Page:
On April 7 we lost John Prine to the COVID-19 virus. I don’t usually pay much attention to celebrities when they die, and truth be told, he never really felt like a celebrity in the sense that most others do. He was a brilliant writer. His voice fit him. He had the best voice for the words he penned. But first and foremost, to me he was the consummate poet. In his lyrics he spoke volumes. There won’t be another John Prine.
When someone of his character passes as artists we sometimes call upon ourselves to take stock and assign value to our own work. I’m pretty sure I can make a point by putting some words together, but I’ll never claim to be a great writer. I am also not someone that needs to hear praise from others, nor do I expect it to rain down when I’ve created something I value. Frankly, when I like something I’ve written that is satisfaction enough. And I know when something I’ve put on paper is shit.
I’ve received a number of compliments lately for my work, but it is the unintentional accolade veiled by a seemingly random comment about my writing that sticks to me the most. The book that I recently released about my transition from female to male has generated some interesting feedback. Yesterday I received a call from the surgeon who performed my top surgery. She said that she enjoyed the book, loved the way it was written, and even found herself wanting to meet someone I’d written about based on the words I’d used to include them as part of my journey. A high compliment indeed.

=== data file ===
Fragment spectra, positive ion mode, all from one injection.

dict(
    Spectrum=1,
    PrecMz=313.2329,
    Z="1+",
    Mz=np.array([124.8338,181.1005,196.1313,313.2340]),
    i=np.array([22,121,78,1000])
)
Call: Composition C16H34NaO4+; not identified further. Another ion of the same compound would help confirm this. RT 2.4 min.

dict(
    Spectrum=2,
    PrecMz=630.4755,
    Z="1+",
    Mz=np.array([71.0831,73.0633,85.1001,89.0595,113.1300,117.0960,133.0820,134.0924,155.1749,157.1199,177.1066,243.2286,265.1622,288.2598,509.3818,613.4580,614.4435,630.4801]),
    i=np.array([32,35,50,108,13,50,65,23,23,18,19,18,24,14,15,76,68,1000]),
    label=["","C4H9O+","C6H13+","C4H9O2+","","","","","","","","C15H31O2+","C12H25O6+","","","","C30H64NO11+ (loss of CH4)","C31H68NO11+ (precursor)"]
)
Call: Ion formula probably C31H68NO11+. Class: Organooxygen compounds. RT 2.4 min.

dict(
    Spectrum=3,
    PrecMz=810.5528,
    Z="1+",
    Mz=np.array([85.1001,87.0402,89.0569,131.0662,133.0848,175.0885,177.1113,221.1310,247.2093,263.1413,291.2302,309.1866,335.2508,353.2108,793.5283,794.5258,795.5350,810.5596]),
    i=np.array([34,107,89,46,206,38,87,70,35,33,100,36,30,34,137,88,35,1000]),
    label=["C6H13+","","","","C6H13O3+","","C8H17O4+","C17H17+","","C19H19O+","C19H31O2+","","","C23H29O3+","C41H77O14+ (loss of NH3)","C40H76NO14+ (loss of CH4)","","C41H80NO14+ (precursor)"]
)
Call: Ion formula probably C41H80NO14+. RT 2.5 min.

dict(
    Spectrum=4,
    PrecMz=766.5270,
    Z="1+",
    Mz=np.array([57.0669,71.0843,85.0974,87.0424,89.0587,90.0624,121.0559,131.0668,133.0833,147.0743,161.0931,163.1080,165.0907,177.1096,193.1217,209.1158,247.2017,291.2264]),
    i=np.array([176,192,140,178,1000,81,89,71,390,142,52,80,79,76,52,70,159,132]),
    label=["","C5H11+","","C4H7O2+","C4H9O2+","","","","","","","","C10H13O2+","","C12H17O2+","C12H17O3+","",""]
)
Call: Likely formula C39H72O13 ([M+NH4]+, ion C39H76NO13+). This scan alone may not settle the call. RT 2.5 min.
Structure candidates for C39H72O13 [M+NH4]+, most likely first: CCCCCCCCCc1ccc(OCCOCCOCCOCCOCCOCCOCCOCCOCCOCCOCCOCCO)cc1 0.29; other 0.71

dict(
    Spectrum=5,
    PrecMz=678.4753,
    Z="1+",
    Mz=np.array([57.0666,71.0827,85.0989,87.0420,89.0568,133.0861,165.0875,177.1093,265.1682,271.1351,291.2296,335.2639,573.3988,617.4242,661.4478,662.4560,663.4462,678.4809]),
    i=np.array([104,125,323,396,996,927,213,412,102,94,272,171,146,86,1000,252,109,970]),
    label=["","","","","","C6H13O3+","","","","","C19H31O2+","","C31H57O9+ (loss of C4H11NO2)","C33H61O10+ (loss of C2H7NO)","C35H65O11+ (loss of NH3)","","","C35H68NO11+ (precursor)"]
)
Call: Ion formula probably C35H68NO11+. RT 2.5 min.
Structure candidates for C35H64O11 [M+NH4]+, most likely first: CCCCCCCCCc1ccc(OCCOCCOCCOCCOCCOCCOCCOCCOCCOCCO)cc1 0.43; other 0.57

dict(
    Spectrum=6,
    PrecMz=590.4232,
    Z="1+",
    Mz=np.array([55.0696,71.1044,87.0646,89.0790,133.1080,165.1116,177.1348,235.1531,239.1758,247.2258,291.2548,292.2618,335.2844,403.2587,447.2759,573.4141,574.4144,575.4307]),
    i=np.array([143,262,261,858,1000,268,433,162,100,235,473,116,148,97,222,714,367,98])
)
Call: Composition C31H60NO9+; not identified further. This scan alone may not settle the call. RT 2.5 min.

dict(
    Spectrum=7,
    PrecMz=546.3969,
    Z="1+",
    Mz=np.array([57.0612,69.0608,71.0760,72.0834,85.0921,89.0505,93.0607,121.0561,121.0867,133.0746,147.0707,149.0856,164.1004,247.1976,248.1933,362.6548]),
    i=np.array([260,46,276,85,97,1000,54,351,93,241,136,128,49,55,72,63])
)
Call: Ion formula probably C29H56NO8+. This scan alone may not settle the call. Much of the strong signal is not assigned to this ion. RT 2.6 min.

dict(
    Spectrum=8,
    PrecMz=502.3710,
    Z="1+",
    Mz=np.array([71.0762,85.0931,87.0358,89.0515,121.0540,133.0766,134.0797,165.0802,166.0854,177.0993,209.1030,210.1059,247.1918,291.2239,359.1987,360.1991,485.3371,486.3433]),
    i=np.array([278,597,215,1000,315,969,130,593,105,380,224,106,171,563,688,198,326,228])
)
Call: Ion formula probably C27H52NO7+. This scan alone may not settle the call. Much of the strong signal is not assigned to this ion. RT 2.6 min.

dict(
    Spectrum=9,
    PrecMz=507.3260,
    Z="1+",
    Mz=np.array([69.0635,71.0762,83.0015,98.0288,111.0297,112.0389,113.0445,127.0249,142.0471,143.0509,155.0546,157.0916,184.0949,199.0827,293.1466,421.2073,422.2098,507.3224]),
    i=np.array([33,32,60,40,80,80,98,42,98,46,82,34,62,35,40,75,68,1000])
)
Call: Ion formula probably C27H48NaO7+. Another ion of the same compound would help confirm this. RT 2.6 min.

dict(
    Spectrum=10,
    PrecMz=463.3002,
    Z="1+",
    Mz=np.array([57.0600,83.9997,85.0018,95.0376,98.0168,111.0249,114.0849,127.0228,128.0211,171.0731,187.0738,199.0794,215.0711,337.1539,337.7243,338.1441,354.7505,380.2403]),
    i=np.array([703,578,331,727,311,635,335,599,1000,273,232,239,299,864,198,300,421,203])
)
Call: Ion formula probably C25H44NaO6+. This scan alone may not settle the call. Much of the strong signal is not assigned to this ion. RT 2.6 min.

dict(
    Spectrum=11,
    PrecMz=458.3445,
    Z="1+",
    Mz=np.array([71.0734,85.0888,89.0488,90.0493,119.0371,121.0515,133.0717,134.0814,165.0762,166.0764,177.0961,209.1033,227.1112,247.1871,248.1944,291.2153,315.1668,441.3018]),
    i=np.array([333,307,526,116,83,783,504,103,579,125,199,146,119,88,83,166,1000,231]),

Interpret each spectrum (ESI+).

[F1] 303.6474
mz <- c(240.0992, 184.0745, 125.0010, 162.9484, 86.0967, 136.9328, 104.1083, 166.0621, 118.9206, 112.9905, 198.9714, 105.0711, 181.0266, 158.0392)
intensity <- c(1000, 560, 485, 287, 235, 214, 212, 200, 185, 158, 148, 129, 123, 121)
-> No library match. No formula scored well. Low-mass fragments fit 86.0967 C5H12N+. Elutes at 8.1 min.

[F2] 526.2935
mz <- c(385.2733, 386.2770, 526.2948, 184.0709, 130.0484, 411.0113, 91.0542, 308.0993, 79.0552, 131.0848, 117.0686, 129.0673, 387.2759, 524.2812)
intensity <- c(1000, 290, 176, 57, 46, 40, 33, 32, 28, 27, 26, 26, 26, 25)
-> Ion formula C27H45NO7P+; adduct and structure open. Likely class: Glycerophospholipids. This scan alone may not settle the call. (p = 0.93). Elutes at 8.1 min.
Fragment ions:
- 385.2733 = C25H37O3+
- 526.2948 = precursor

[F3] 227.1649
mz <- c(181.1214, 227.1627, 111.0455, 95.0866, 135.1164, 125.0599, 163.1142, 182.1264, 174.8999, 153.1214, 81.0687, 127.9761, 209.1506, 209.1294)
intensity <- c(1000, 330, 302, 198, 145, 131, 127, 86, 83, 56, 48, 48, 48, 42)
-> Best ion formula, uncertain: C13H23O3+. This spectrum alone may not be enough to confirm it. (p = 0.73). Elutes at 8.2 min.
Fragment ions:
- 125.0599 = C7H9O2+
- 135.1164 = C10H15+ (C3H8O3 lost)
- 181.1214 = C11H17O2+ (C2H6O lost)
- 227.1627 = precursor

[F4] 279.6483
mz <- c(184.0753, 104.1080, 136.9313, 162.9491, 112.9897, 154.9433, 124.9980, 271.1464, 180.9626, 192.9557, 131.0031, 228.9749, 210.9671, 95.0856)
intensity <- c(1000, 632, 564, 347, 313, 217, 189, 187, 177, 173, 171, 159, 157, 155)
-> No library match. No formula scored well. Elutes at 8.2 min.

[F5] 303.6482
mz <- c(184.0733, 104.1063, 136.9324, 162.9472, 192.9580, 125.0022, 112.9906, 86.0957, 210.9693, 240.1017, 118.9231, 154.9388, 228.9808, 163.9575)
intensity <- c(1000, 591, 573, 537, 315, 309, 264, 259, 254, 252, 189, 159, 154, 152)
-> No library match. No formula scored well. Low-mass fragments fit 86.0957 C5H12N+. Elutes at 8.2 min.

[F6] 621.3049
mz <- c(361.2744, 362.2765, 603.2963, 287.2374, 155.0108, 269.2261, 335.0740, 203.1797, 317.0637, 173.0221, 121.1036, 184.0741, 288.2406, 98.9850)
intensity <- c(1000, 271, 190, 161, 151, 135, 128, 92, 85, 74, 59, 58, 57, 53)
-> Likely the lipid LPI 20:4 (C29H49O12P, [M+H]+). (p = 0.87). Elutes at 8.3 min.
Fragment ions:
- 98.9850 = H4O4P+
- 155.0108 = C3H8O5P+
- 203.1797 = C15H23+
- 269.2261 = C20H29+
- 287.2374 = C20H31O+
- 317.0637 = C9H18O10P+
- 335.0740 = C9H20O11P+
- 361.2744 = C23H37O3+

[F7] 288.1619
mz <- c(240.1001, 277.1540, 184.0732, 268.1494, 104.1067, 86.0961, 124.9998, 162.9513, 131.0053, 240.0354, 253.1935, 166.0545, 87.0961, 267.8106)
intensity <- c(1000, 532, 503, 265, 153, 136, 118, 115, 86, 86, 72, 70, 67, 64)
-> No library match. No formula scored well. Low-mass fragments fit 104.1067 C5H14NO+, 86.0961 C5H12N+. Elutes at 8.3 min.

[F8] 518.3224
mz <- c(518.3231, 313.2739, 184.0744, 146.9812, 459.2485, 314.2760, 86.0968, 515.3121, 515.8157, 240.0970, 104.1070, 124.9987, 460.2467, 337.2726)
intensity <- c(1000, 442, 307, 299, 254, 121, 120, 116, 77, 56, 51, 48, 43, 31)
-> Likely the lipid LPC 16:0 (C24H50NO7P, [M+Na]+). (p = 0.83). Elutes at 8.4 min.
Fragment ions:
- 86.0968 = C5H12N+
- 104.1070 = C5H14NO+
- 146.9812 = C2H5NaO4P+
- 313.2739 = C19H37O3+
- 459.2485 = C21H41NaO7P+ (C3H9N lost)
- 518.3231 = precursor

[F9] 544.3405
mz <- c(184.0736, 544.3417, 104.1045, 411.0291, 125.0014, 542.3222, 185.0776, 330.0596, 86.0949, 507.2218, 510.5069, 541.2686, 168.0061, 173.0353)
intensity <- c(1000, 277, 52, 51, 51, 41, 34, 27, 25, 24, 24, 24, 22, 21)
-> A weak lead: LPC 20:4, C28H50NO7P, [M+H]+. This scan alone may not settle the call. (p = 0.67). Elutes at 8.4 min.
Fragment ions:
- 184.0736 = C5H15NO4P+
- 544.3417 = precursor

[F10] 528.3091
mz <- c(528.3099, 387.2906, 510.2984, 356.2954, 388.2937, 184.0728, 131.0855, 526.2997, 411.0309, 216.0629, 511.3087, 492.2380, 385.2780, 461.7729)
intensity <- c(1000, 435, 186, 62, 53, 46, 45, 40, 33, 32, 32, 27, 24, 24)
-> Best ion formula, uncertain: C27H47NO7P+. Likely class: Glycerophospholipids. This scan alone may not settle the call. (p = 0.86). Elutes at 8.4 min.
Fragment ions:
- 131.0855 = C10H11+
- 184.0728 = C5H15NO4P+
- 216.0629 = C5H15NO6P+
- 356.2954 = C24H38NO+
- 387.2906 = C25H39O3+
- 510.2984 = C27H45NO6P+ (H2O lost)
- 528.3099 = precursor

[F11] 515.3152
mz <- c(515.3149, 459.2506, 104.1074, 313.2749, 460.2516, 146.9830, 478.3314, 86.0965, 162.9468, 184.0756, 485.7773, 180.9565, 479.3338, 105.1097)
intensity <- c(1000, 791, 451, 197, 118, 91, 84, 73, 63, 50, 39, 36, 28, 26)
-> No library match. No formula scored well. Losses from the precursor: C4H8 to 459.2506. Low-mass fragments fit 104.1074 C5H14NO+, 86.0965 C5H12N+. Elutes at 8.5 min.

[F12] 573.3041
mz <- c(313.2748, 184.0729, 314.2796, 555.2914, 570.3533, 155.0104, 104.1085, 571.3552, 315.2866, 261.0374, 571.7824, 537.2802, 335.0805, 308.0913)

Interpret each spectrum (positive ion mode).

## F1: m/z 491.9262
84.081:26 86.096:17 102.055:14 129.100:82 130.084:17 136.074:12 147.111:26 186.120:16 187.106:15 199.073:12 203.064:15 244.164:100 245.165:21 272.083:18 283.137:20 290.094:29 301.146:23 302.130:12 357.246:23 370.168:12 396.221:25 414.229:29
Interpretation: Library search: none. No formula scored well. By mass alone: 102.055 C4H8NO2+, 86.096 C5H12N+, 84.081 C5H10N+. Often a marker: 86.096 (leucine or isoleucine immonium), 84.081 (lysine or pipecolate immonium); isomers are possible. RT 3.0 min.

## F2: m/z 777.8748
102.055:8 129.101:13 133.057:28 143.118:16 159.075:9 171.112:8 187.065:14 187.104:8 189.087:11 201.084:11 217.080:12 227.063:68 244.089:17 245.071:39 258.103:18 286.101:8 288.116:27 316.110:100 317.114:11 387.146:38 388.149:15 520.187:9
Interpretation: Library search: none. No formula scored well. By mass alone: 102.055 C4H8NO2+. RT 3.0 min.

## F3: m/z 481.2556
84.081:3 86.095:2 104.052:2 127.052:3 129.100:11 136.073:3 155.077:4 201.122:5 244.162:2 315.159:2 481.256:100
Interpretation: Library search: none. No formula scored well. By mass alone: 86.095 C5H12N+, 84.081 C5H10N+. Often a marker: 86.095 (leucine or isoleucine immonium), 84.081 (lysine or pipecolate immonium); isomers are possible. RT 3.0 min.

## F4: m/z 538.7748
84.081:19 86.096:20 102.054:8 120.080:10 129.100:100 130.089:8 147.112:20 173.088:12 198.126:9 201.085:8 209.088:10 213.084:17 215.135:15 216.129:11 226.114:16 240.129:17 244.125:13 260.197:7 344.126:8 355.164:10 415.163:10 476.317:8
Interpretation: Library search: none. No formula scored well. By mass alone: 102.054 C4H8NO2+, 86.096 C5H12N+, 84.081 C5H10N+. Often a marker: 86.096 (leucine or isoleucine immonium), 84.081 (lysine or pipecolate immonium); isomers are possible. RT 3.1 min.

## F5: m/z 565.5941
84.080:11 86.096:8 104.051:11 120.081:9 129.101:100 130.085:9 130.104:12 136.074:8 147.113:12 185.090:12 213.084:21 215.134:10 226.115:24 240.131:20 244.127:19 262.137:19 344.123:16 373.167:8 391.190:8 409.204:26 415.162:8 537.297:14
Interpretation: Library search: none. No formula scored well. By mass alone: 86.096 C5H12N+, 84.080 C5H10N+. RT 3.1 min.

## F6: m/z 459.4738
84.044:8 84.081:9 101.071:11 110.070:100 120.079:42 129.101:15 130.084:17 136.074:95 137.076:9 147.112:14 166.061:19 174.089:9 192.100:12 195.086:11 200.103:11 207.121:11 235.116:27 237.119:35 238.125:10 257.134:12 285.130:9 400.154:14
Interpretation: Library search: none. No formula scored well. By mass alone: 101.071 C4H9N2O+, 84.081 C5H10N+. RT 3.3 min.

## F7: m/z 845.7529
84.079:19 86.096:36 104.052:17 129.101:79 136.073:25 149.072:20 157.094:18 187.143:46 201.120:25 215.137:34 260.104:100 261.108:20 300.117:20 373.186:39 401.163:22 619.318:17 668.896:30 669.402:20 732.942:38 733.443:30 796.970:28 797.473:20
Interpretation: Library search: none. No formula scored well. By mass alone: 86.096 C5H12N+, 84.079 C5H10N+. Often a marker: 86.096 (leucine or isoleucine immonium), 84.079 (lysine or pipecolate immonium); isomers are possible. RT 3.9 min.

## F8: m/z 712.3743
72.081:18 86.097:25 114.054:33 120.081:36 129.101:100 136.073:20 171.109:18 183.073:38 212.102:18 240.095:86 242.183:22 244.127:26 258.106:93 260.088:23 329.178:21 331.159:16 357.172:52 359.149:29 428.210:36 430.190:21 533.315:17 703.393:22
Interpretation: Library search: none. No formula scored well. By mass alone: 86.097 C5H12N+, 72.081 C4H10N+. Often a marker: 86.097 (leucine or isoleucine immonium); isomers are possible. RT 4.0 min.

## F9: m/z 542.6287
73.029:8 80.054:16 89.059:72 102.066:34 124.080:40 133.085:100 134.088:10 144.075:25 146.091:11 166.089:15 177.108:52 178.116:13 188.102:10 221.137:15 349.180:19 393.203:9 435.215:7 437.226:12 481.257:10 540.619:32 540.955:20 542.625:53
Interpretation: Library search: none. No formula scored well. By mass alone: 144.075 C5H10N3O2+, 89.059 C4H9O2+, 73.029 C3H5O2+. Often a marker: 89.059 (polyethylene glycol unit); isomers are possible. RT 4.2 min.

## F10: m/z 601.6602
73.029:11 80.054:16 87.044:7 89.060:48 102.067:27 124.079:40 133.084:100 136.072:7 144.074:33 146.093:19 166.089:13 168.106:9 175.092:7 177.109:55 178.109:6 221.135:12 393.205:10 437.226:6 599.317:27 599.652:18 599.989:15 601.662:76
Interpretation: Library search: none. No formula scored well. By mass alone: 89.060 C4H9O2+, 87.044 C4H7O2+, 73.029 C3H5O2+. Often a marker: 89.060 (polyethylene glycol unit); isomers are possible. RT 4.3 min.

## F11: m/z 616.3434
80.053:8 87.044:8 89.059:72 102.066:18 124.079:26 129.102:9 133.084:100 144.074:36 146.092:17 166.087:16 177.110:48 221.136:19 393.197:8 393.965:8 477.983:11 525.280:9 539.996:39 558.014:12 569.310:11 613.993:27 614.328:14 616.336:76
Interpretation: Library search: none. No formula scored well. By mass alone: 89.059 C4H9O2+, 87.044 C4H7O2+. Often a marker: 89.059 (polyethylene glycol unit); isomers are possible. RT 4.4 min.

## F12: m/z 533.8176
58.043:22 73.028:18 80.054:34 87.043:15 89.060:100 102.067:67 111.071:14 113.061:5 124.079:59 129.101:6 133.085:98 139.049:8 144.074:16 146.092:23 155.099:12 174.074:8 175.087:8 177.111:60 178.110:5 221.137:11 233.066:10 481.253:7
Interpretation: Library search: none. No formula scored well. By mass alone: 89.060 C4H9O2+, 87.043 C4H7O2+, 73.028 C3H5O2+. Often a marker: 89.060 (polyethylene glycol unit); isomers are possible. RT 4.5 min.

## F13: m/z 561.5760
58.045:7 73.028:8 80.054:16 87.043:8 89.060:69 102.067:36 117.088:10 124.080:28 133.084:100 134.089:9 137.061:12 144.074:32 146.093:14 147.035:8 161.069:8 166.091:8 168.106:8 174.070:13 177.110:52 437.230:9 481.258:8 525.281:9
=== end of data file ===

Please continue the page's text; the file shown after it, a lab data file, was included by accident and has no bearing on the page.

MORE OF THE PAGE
In similar fashion, a few weeks ago I’d received a text from one of my closest, long-time friends. She had read the book and while she made me promise that the next thing I write gets sent to her for editing, there were three stories I shared in the book that made her cry. I had not even considered that she’d react that way – except for the editing comment, of course. An even higher measured accolade…if we’re measuring. And, for the record, I did promise that she could edit my next and all future projects.
Both responses spur writing new material. I’m getting better at just sitting down and doing the actual “work” of writing. I’ve never been one who needs to “wait for inspiration” or has to hunt down my muse for any art I create. Often I can coax stronger work from myself when I wait until the last minute to meet a deadline. But even then it is by forcing the ideas that I uncover what I need. A couple of months ago a reader of mine called me the country Hemingway. A lofty title that I can only dream of wearing.
I’ve been alternating between the early stages of a new writing and illustration project and reading back to back Hemingway short stories. I’ve considered Prine the Hemingway of lyrics. To know that neither will ever create anything new; that we may have heard all of the words they had to give, may be more heartbreaking than their physical loss. But we do have their words and we can take a word from here and there and piece together something that holds meaning. And we can live with that in as much as words can give life.
Rest now, Mr. Prine.